There are also gifts for the cryptocurrency sector in the reforms, making some foreign-based cryptocurrency investors exempt from tax on some types of UK cryptocurrency transactions. Simon Youel said: “Sunak went on a trip to Silicon Valley a while back and drank the crypto Kool Aid…They no doubt convinced him crypto was the future. He wants to make the UK a crypto hub. The collapse of [cryptocurrency platform] FTX doesn’t seem to have dented his enthusiasm.”
Nick Dearden, chief executive of War on Want told Byline Times: “It’s only 15 year since the financial sector brought our economy crashing down. A large degree of responsibility for the political crises we're seeing in Britain, and around the world, can be laid at the feet of those financiers, who effectively gambled with our lives and livelihoods.
"Yet the British government sees fit to free them up once more, slashing regulations designed to protect the public from their dangerous speculation. They’ve explicitly said their plans are meant to mimic Thatcher’s ‘big bang’ which embedded the “greed is good” mantra at the heart of the City of London."
"While millions of people worry about whether they can eat or heat their homes, speculators will be given even more power to make a fast buck at our expense. I hope politicians see sense and kill these proposals.”
In reality, this will hand more power to the organised lobbies.”Jesse Griffiths, Finance Innovation Lab
Lord Sikka will be tabling amendments to the bill - but Labour is not expected to seriously challenge the legislation, as Labour attempts to woo the City ahead of the next general election.
Earlier this week, Bank of England governor Andrew Bailey told MPs the Conservatives’ changes to rules on insurers could lead to the government having to bail out policyholders – as happened 20 years ago after the near-collapse of life assurance company Equitable Life, reported.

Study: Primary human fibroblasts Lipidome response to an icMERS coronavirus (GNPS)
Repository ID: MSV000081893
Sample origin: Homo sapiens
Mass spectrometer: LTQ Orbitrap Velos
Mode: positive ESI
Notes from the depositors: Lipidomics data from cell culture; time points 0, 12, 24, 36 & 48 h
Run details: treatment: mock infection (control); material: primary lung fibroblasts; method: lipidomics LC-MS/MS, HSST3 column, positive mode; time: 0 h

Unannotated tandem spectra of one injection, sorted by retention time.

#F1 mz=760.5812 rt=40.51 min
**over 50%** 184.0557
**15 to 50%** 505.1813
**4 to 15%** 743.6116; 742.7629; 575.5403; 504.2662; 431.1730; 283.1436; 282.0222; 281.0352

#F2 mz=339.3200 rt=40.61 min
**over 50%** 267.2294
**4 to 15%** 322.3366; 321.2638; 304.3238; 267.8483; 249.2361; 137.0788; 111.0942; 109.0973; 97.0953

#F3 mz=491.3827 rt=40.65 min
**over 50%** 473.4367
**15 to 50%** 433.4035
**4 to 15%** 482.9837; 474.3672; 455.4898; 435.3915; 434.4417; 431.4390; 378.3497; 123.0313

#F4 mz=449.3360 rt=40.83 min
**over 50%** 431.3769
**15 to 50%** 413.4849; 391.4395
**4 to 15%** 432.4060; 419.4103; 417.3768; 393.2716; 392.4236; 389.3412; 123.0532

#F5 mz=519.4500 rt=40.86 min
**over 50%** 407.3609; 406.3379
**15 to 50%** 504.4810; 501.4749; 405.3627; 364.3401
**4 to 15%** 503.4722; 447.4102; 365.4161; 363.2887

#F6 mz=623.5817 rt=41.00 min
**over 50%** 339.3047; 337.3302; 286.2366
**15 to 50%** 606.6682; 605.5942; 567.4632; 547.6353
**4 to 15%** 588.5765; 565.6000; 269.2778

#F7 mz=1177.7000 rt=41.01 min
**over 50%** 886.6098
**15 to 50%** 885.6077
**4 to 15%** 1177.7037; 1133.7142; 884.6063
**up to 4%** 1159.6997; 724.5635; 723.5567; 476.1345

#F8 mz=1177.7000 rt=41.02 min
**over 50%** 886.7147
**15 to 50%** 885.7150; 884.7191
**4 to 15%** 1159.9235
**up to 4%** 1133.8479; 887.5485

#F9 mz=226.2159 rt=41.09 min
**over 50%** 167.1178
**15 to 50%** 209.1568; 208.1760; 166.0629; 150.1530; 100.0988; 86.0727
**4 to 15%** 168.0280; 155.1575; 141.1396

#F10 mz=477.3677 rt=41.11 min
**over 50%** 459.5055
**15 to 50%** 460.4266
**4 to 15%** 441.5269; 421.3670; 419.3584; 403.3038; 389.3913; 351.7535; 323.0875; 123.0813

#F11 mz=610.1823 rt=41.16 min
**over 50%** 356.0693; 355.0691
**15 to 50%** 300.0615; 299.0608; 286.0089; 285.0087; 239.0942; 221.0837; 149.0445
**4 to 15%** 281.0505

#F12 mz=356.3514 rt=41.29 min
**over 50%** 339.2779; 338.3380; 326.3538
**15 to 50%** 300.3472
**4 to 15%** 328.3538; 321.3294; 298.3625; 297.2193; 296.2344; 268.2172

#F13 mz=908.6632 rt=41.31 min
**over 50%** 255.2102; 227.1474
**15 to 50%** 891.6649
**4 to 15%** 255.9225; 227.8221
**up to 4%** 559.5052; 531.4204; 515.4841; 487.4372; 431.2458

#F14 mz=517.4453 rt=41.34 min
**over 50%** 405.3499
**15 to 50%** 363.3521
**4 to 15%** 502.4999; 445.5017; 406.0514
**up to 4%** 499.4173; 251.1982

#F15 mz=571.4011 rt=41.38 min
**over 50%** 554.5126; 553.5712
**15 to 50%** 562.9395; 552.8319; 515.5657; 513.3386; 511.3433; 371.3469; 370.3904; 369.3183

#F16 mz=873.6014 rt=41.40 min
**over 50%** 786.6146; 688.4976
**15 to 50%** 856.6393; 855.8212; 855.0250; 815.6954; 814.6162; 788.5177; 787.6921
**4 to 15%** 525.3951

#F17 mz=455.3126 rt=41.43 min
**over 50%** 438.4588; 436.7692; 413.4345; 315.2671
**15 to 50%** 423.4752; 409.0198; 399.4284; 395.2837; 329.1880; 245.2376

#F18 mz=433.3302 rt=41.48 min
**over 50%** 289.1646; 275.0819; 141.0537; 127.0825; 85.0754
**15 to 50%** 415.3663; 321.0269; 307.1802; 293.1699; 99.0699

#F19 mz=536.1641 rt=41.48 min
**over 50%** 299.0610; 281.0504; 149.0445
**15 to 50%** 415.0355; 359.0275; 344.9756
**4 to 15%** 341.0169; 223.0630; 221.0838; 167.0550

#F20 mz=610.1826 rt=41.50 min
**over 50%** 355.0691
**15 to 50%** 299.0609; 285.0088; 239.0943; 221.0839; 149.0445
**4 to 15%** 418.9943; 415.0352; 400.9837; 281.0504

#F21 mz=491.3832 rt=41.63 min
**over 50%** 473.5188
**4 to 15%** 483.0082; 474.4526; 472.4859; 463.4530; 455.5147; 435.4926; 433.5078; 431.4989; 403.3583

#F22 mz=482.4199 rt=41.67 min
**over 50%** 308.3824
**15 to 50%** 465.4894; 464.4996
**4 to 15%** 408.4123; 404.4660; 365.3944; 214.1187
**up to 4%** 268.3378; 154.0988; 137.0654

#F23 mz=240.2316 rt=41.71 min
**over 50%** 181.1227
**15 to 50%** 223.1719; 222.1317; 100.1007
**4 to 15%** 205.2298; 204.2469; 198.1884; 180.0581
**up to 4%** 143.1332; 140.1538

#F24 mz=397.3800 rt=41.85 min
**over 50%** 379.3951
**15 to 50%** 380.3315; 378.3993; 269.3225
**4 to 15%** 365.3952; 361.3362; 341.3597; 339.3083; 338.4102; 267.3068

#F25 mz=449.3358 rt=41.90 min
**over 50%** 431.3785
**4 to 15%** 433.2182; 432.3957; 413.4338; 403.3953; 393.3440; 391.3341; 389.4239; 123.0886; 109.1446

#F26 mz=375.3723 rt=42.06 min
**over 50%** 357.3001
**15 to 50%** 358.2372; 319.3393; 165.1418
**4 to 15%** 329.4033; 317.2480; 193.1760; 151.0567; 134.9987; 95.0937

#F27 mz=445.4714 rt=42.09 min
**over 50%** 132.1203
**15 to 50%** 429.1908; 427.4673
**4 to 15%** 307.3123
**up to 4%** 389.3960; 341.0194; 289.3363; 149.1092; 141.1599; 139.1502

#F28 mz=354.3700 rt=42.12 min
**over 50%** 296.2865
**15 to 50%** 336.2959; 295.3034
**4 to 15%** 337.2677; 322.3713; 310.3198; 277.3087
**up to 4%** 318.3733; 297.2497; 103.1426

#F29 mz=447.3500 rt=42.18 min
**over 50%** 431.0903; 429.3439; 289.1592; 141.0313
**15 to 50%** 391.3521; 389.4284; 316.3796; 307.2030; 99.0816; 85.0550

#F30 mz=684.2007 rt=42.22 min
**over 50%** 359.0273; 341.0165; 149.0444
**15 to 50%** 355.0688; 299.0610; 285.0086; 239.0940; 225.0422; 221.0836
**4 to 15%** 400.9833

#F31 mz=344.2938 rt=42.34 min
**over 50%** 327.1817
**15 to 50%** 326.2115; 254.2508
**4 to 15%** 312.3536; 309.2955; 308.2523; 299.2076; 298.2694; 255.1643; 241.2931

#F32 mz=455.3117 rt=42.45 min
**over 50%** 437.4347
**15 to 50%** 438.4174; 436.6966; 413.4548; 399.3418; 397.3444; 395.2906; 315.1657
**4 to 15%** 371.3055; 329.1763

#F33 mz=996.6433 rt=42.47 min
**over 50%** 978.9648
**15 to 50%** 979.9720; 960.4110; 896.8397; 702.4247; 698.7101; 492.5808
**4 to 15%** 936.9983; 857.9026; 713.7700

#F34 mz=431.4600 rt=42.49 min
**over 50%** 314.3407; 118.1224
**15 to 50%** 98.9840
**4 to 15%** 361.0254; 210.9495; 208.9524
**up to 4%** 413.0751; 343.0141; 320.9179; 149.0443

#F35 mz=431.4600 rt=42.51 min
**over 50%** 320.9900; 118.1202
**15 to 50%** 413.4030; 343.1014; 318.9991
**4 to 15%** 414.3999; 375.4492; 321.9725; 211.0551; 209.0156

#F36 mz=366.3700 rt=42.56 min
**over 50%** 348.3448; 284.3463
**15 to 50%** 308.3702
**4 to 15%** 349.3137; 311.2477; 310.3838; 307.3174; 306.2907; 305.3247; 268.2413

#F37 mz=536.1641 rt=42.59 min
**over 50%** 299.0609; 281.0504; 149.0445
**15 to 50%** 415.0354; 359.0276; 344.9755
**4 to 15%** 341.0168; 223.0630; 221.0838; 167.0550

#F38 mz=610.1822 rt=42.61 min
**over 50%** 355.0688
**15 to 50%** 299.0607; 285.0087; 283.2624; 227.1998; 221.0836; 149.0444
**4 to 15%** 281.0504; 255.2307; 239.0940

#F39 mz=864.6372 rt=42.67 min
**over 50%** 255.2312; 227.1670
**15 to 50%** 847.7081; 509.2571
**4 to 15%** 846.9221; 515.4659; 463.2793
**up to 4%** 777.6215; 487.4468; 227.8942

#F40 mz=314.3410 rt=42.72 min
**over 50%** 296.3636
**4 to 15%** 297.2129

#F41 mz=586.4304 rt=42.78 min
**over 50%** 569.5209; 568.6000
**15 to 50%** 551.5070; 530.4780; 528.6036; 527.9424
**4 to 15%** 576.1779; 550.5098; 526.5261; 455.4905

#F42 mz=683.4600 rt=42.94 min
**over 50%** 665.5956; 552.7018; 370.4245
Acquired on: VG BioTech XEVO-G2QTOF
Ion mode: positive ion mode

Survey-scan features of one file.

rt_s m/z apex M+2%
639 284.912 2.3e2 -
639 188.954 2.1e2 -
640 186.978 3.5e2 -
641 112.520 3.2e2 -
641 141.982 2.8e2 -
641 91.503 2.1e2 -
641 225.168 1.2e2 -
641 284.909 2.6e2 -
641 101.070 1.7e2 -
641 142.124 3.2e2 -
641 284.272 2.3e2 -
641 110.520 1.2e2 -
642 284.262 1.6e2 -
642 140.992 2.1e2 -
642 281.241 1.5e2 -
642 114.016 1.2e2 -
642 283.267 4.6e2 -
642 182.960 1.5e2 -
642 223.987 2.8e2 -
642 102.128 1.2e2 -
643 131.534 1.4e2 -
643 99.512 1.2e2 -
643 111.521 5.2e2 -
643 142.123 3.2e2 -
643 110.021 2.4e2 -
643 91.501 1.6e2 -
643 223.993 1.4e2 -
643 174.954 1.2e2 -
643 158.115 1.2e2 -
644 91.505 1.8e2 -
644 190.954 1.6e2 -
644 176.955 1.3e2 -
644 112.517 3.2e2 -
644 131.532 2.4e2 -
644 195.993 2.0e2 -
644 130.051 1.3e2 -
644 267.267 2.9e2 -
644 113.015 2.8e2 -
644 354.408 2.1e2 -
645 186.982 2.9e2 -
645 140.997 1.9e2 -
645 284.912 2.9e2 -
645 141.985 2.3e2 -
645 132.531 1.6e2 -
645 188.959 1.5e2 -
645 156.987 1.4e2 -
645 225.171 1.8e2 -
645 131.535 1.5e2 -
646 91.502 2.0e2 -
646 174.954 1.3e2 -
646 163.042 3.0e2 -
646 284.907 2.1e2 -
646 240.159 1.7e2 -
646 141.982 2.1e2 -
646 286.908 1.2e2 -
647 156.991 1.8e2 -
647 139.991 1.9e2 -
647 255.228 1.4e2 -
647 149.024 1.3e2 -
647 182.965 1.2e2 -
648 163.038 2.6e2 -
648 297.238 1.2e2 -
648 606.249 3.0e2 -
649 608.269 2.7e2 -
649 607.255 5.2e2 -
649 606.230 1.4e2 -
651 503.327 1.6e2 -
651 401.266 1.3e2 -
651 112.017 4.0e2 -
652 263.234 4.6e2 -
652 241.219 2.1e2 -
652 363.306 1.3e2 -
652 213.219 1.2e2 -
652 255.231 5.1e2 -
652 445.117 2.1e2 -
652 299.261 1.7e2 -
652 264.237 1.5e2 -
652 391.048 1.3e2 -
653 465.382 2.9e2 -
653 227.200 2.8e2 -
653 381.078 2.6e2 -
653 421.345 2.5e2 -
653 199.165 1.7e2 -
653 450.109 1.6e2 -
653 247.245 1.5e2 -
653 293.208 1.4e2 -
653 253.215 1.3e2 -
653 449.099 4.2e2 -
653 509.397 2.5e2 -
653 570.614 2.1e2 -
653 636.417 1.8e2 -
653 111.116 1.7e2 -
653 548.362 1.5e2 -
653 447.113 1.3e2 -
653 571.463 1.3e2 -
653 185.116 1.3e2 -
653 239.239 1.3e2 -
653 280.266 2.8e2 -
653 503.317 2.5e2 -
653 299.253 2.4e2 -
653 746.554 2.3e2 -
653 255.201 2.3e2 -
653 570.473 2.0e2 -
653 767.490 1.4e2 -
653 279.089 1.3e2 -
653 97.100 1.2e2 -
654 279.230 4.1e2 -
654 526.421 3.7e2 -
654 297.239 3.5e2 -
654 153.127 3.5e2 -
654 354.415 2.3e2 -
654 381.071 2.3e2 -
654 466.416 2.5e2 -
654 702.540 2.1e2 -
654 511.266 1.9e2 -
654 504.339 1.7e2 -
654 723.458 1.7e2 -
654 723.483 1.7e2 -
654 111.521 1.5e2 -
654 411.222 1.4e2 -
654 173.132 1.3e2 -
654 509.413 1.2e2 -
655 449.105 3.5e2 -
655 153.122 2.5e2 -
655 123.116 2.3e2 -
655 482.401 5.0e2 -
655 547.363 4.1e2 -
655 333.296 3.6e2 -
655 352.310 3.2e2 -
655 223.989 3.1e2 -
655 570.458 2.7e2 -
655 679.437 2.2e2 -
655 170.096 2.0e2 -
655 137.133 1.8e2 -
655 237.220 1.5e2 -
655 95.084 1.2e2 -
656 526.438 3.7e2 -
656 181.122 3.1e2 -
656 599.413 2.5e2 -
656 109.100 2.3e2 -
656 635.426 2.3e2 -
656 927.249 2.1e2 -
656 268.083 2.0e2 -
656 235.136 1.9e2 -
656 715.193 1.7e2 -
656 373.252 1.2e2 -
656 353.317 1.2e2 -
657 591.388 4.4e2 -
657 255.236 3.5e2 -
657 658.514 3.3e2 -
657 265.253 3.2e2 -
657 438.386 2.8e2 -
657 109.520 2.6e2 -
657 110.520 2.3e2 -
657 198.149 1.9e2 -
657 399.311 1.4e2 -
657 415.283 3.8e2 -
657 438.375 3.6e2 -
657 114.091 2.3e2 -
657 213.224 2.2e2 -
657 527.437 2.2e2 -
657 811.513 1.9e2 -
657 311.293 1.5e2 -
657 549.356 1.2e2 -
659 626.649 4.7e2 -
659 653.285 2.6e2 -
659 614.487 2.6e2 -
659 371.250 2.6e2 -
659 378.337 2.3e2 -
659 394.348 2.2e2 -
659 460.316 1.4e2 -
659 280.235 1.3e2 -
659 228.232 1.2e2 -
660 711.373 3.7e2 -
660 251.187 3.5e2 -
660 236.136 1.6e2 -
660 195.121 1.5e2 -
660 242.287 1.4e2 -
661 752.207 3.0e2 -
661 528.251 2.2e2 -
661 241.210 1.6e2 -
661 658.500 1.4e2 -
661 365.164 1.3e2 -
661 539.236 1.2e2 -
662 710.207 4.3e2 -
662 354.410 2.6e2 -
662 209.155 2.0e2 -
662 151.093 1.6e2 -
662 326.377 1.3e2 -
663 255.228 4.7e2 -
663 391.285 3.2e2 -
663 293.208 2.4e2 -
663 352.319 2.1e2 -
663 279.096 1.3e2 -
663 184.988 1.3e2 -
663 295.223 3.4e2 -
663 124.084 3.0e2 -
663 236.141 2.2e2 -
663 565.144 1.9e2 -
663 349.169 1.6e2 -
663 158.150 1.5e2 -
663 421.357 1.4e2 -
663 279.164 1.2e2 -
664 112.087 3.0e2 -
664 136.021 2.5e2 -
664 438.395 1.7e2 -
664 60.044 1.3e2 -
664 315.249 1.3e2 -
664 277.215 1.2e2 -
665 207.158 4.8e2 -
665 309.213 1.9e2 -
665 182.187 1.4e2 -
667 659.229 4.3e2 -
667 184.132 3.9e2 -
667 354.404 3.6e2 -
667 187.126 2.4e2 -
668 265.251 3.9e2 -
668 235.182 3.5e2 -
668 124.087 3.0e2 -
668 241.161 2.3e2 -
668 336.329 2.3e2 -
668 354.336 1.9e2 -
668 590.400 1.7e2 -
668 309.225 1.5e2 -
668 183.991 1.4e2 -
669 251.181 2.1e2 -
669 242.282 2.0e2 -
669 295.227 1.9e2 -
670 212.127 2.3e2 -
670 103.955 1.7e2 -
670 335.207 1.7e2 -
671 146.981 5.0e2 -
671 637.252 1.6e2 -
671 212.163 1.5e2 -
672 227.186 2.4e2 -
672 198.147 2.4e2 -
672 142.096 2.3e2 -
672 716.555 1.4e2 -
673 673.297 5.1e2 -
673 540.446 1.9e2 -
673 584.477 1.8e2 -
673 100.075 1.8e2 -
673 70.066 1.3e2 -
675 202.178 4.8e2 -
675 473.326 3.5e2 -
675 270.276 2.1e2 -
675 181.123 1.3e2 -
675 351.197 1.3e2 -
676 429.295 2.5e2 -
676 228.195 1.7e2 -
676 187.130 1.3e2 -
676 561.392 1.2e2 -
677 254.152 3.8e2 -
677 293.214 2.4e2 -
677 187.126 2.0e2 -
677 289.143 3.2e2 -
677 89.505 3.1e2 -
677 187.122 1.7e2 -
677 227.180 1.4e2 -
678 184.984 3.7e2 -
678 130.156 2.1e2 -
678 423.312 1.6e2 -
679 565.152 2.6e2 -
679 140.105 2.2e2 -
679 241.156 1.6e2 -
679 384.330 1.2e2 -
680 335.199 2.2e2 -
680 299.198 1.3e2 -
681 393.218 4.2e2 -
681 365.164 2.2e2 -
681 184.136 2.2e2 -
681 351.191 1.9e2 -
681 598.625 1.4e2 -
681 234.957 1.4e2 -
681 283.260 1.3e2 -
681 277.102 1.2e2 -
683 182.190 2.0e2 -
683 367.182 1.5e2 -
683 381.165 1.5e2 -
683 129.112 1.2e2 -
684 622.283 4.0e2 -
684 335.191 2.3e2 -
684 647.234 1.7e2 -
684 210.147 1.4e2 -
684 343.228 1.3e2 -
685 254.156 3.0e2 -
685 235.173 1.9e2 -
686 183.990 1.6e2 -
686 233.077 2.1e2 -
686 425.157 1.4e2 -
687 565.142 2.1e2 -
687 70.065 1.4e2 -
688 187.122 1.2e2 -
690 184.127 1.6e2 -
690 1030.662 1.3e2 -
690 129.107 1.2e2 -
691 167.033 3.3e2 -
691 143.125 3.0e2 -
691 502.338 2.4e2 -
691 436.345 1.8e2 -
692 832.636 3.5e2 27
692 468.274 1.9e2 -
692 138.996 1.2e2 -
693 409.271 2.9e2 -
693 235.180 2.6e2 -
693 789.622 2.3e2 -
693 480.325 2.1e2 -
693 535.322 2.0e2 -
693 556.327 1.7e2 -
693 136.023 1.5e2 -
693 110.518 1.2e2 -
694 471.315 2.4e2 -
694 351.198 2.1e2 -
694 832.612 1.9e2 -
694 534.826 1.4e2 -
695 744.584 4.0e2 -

Chancellor of the Exchequer, Jeremy Hunt said: “We are committed to securing the UK’s status as one of the most open, dynamic and competitive financial services hubs in the world.
“The Edinburgh Reforms seize on our Brexit freedoms to deliver an agile and home-grown regulatory regime that works in the interest of British people and our businesses. And we will go further – delivering reform of burdensome EU laws that choke off growth in other industries such as digital technology and life sciences.”
The legislation is due back in the House of Lords for amendments on January 25.
It comes as analysis from Positive Money found that of the 45 Peers who spoke at the second reading of the Financial Services and Markets Bill in the House of Lords last week, 29 had links to the finance sector, having either received payment from the industry while a member of the House of Lords, or having previously worked for a financial firm.
Strikingly, of the 15 backbench Peers who voiced explicit support towards the government’s proposals to give regulators a new objective to increase the ‘competitiveness’ of the City of London - widely understood as a bid to soften regulation - all have links to financial services.